At the moment, an increasing number of Afghans are submitting a record number of applications for second citizenship. The general rise of interest in citizenship for Afghan citizens through global Citizenship by Investment (CBI) programs reflects the current political challenges experienced by certain countries around the world. For an ever-expanding number of Afghans, a second citizenship has emerged as the most popular avenue through which individuals and families pursue safety and security abroad. Those who receive a new citizenship (and passport) from another country will experience numerous benefits inaccessible to many Afghans, including greatly expanded travel opportunities as well as physical and financial security. However, despite increasing interest in dual citizenship for Afghanistan nationals, many Afghans find it difficult to meet the requirements for a second citizenship imposed by many third countries offering CBI programs. Most states continue to follow the prevailing travel advice and advisories for Afghanistan; most Afghanistan travel advice and security analysis continues to identify the country as a potential security risk due to ongoing political turmoil.
In recent decades, many nationals have left Afghanistan to pursue professional and educational opportunities abroad. Recently, the number of Afghan migrants has increased. As Afghan displacement is absorbed regionally, countries around the world have signaled their intent to accept record numbers of Afghan citizens who collectively and historically have faced barriers to legally immigrating to many Western and even Asian countries. Canada, for example, recently announced that it would re-settle more than 20,000 Afghans, while the United States will soon take in 50,000 (a number that is expected to be increased).
Despite the increasing popularity of economic citizenship programs among Afghans, many such schemes do not allow Afghan applicants to apply on the basis of their nationality. At the moment, only four small island nations—Dominica, St. Lucia, Antigua and Barbuda and Vanuatu—allow Afghan applicants to enroll in their respective CBI programs. Additionally, the Antigua and Barbuda CBI program imposes strict requirements for a second citizenship on Afghans, only accepting applicants who have resided outside Afghanistan within the last ten years. This means that if you are an Afghan who is looking to purchase second citizenship through an extant CBI program, you will only be able to invest in these four programs.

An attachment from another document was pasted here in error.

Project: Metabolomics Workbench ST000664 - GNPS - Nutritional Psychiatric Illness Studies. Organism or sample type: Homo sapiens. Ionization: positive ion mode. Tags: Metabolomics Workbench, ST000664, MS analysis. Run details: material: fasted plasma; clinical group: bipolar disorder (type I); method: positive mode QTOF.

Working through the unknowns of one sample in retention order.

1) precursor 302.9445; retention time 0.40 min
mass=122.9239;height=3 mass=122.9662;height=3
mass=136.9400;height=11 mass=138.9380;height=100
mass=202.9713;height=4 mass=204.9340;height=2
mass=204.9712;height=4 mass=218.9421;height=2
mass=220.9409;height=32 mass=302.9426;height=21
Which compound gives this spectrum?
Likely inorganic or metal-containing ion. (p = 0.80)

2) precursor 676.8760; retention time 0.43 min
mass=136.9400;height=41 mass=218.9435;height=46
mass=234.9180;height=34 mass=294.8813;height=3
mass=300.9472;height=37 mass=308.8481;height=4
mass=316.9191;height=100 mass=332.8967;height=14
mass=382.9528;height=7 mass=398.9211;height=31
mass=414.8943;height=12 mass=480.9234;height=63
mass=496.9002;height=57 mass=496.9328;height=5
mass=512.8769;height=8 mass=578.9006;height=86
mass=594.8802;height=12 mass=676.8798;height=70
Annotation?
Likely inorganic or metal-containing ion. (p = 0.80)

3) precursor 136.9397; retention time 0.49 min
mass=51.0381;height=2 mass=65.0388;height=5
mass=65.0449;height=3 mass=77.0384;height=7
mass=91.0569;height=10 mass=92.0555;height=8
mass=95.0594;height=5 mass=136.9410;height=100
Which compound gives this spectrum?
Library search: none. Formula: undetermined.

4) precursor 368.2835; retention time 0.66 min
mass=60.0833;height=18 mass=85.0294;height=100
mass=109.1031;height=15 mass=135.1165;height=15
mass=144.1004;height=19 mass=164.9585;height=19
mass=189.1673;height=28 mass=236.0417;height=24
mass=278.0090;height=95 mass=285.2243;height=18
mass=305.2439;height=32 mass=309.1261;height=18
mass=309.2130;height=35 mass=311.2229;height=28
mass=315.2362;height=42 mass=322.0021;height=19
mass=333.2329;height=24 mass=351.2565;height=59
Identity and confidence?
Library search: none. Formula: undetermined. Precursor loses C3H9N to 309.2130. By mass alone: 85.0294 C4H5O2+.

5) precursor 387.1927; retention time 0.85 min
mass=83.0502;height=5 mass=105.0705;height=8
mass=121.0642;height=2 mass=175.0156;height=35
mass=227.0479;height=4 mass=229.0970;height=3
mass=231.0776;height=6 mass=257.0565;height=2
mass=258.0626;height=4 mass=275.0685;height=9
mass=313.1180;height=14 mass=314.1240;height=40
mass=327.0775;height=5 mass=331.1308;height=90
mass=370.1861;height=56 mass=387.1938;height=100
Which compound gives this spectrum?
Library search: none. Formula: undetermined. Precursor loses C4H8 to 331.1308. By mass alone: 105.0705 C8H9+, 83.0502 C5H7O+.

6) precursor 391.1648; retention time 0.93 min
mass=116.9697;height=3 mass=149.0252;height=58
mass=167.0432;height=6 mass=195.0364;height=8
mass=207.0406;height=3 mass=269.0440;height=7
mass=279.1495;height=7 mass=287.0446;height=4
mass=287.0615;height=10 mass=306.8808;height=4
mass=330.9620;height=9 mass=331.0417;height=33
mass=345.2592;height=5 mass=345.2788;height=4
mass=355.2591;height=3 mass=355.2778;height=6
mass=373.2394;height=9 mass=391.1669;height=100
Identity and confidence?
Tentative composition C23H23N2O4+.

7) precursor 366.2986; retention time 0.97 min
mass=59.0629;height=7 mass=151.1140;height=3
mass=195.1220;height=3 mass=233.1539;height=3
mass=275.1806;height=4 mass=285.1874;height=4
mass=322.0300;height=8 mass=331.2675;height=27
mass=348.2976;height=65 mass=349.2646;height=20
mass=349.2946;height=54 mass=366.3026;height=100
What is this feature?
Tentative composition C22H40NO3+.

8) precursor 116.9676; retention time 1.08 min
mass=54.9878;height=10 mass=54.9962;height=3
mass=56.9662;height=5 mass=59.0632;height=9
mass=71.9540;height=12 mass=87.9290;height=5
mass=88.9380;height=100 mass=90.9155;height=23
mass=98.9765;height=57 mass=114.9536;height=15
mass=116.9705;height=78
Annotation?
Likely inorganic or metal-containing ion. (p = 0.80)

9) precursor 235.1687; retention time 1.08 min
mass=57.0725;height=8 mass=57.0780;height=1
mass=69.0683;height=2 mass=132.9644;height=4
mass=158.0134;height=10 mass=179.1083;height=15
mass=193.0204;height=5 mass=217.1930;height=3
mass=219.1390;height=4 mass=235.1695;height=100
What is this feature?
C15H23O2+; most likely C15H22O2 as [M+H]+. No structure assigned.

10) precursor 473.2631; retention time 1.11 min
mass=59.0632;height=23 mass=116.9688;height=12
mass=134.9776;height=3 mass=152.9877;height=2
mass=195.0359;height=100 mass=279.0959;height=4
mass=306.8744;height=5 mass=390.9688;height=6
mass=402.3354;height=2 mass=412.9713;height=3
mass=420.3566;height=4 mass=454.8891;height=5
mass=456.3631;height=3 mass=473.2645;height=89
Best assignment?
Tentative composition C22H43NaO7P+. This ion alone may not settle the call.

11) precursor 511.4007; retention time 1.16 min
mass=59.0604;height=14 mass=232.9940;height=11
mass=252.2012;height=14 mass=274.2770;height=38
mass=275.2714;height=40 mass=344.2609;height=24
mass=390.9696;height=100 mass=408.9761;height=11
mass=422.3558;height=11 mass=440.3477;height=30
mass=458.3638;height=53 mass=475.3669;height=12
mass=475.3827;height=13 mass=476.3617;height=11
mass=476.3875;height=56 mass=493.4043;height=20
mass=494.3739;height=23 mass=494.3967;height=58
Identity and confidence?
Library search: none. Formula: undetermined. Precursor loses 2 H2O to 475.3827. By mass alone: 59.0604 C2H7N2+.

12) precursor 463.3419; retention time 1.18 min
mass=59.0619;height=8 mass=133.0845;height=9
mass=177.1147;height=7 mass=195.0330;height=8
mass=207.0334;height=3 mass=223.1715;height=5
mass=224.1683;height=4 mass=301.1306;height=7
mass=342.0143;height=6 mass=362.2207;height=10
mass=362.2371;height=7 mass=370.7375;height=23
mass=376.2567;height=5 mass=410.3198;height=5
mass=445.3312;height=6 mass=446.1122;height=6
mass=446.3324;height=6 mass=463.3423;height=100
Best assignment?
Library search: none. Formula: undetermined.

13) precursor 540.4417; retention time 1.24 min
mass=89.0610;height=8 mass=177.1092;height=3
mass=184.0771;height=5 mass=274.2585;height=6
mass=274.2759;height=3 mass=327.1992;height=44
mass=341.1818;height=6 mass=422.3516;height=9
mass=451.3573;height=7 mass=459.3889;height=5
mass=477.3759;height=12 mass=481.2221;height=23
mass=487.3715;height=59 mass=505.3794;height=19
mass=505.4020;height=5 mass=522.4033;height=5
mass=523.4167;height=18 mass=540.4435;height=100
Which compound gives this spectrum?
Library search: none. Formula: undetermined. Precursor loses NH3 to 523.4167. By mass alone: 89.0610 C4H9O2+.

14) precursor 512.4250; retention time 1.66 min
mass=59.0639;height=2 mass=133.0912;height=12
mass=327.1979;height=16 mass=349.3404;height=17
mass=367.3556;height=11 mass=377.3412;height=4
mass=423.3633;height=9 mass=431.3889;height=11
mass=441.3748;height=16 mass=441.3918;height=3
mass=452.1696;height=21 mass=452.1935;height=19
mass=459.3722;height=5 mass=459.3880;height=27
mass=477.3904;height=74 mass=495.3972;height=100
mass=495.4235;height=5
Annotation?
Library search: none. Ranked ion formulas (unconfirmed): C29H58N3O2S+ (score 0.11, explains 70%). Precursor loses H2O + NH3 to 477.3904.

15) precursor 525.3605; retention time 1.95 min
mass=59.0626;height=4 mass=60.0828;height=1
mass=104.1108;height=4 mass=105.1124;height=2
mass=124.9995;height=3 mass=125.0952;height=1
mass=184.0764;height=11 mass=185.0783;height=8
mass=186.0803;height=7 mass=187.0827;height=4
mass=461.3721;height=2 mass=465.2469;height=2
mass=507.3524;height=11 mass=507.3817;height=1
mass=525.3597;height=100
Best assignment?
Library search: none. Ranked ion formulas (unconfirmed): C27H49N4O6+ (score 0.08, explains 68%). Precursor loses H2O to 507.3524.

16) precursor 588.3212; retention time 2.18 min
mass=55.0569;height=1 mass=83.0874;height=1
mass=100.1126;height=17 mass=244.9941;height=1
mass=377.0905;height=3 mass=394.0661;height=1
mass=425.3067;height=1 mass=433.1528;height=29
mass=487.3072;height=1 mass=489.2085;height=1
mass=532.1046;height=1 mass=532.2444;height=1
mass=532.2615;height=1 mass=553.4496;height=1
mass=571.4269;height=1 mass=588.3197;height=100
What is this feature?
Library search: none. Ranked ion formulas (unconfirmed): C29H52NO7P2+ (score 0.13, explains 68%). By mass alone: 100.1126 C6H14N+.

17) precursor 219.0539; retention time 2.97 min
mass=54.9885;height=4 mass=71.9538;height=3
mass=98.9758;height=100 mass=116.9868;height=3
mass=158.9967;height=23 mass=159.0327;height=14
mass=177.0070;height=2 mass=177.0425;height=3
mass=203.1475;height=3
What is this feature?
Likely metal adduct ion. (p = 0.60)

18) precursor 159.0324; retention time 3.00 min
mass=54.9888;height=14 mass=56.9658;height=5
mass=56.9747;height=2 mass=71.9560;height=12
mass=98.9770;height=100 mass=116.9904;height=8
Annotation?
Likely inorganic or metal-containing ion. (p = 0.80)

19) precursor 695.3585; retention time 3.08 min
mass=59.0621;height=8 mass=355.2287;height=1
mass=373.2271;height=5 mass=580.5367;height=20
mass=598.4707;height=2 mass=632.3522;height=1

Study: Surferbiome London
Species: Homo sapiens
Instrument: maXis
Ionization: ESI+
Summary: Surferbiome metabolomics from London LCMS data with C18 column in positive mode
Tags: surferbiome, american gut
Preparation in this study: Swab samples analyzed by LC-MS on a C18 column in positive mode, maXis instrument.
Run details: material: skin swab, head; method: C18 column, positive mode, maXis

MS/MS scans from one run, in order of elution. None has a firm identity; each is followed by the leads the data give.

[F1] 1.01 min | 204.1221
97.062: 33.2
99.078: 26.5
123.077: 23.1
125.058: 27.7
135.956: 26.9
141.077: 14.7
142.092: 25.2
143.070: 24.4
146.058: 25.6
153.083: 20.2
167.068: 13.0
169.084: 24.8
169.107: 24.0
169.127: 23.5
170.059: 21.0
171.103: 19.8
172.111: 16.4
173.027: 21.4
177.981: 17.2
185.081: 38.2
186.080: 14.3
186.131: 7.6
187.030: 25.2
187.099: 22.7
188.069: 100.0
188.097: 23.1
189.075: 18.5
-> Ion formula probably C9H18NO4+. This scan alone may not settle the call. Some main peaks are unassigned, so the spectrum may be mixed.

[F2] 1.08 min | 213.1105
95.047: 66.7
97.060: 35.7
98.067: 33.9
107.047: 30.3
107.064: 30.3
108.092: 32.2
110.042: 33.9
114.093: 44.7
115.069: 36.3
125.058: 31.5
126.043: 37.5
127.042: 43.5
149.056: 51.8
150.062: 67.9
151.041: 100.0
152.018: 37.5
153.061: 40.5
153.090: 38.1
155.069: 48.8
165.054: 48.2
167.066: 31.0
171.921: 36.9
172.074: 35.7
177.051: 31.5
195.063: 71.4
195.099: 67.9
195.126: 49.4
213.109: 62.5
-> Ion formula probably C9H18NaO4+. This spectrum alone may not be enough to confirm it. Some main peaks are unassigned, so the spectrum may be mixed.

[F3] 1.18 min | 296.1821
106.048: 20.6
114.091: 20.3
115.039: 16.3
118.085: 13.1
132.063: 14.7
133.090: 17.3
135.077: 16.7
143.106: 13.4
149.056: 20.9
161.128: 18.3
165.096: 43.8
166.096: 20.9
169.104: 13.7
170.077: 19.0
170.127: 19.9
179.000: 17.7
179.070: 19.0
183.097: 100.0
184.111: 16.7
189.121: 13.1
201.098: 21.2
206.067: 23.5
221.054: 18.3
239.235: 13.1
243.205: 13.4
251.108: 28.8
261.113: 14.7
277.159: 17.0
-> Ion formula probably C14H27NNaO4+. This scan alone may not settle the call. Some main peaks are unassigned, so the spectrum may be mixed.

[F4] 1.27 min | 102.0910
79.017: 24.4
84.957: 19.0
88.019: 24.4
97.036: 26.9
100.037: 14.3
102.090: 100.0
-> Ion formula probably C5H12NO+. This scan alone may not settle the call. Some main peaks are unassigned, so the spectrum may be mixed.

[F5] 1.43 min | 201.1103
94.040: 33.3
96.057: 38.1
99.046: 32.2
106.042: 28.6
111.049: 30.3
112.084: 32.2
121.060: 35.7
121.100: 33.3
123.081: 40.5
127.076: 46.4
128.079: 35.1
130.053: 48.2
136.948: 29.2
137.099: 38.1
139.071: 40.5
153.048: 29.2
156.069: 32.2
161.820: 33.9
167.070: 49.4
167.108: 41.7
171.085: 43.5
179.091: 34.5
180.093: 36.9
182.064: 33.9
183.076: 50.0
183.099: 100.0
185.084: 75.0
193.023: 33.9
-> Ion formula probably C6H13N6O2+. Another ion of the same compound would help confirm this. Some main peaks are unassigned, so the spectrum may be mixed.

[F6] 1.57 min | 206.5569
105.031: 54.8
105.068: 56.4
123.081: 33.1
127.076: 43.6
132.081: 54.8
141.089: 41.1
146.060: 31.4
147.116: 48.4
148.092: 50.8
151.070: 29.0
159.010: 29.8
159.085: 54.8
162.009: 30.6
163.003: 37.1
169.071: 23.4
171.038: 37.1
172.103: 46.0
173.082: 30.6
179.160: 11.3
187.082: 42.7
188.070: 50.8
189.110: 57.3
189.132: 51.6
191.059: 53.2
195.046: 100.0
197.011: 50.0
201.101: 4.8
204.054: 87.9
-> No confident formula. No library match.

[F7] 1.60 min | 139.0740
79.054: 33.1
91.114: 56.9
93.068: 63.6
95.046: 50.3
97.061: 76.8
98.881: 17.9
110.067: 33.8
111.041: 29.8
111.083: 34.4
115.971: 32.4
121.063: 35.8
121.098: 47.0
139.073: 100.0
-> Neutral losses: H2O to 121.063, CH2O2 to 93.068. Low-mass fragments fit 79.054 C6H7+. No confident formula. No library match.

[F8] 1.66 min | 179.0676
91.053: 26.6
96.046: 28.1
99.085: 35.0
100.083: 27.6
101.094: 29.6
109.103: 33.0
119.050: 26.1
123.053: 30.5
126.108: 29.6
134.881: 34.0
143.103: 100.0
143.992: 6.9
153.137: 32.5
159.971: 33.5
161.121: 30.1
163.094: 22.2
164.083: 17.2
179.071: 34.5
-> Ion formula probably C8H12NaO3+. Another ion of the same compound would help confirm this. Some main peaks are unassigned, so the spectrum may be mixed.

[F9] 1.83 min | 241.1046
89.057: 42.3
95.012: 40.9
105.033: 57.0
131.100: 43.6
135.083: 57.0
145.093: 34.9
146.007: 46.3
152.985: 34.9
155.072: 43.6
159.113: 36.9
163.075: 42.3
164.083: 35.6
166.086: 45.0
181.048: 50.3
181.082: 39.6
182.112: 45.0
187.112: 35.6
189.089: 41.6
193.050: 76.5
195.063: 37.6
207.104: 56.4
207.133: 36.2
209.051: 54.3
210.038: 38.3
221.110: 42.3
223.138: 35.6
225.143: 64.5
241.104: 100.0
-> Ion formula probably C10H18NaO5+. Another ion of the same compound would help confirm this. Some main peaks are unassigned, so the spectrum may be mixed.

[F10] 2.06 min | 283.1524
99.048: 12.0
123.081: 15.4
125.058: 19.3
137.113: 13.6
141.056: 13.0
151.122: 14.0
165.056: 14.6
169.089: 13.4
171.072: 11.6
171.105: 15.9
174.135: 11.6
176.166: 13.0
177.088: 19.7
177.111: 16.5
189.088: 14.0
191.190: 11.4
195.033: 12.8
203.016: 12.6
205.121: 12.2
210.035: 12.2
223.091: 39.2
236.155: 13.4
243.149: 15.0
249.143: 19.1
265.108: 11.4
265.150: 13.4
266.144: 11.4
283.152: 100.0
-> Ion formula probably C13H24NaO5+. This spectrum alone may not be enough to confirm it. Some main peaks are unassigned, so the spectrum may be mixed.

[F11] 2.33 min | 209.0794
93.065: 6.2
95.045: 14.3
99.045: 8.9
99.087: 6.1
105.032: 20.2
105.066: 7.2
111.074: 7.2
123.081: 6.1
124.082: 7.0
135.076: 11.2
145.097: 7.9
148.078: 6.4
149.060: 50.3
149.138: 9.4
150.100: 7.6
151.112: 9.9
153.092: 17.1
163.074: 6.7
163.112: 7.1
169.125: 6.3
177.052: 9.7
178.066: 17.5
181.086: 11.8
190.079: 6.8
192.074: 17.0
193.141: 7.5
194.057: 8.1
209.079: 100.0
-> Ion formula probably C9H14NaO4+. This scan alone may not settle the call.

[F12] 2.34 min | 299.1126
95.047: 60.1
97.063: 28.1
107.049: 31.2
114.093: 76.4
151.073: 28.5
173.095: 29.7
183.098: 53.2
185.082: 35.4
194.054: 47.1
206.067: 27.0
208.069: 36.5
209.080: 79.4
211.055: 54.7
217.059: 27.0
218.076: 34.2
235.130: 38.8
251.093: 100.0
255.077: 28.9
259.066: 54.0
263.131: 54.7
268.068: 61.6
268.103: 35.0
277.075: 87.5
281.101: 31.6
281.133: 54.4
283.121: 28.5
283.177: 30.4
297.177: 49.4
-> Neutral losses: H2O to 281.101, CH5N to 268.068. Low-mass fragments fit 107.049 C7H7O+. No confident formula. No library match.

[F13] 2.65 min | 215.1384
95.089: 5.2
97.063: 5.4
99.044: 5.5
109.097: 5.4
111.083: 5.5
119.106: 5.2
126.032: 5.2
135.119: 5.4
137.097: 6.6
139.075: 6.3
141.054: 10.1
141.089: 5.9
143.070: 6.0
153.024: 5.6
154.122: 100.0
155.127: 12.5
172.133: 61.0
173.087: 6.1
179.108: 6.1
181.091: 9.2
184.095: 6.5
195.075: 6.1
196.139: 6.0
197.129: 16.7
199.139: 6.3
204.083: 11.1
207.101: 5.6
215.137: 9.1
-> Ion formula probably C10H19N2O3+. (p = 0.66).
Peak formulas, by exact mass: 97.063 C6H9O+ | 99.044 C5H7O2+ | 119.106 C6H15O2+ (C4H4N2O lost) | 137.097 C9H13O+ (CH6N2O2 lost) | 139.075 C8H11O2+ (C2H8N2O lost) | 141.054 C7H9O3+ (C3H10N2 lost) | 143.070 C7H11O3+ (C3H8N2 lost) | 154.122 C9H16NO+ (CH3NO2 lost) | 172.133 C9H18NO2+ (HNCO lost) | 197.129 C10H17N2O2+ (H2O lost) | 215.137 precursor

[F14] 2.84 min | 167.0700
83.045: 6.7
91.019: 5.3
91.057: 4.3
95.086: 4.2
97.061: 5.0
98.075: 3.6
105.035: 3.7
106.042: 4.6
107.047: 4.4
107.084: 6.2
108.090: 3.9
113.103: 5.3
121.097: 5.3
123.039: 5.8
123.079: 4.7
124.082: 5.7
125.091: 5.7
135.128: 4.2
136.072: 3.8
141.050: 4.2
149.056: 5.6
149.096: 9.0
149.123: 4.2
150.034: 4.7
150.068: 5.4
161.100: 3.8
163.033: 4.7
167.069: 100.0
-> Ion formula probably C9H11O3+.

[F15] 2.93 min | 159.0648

In addition to being effectively barred from participating in certain countries’ economic citizenship programs, Afghans continue to be limited in their global movement due to the Afghanistan travel restrictions emanating from the weakness of the Afghan passport, which is the lowest ranked passport in the world. For example, Afghan passport holders enjoy visa-free entry to just 24 countries globally (none of which are in Europe).
As a result of the ongoing turmoil in Afghanistan, the number of Afghans pursuing immigration abroad (including through CBI programs and other similar schemes) is expected to rise. Going forward, the international community will likely continue to extend immigration opportunities (which may ultimately lead to citizenship for Afghan citizens) to the tens of thousands (if not hundreds of thousands) of Afghans who would otherwise be ineligible for country-specific CBI programs.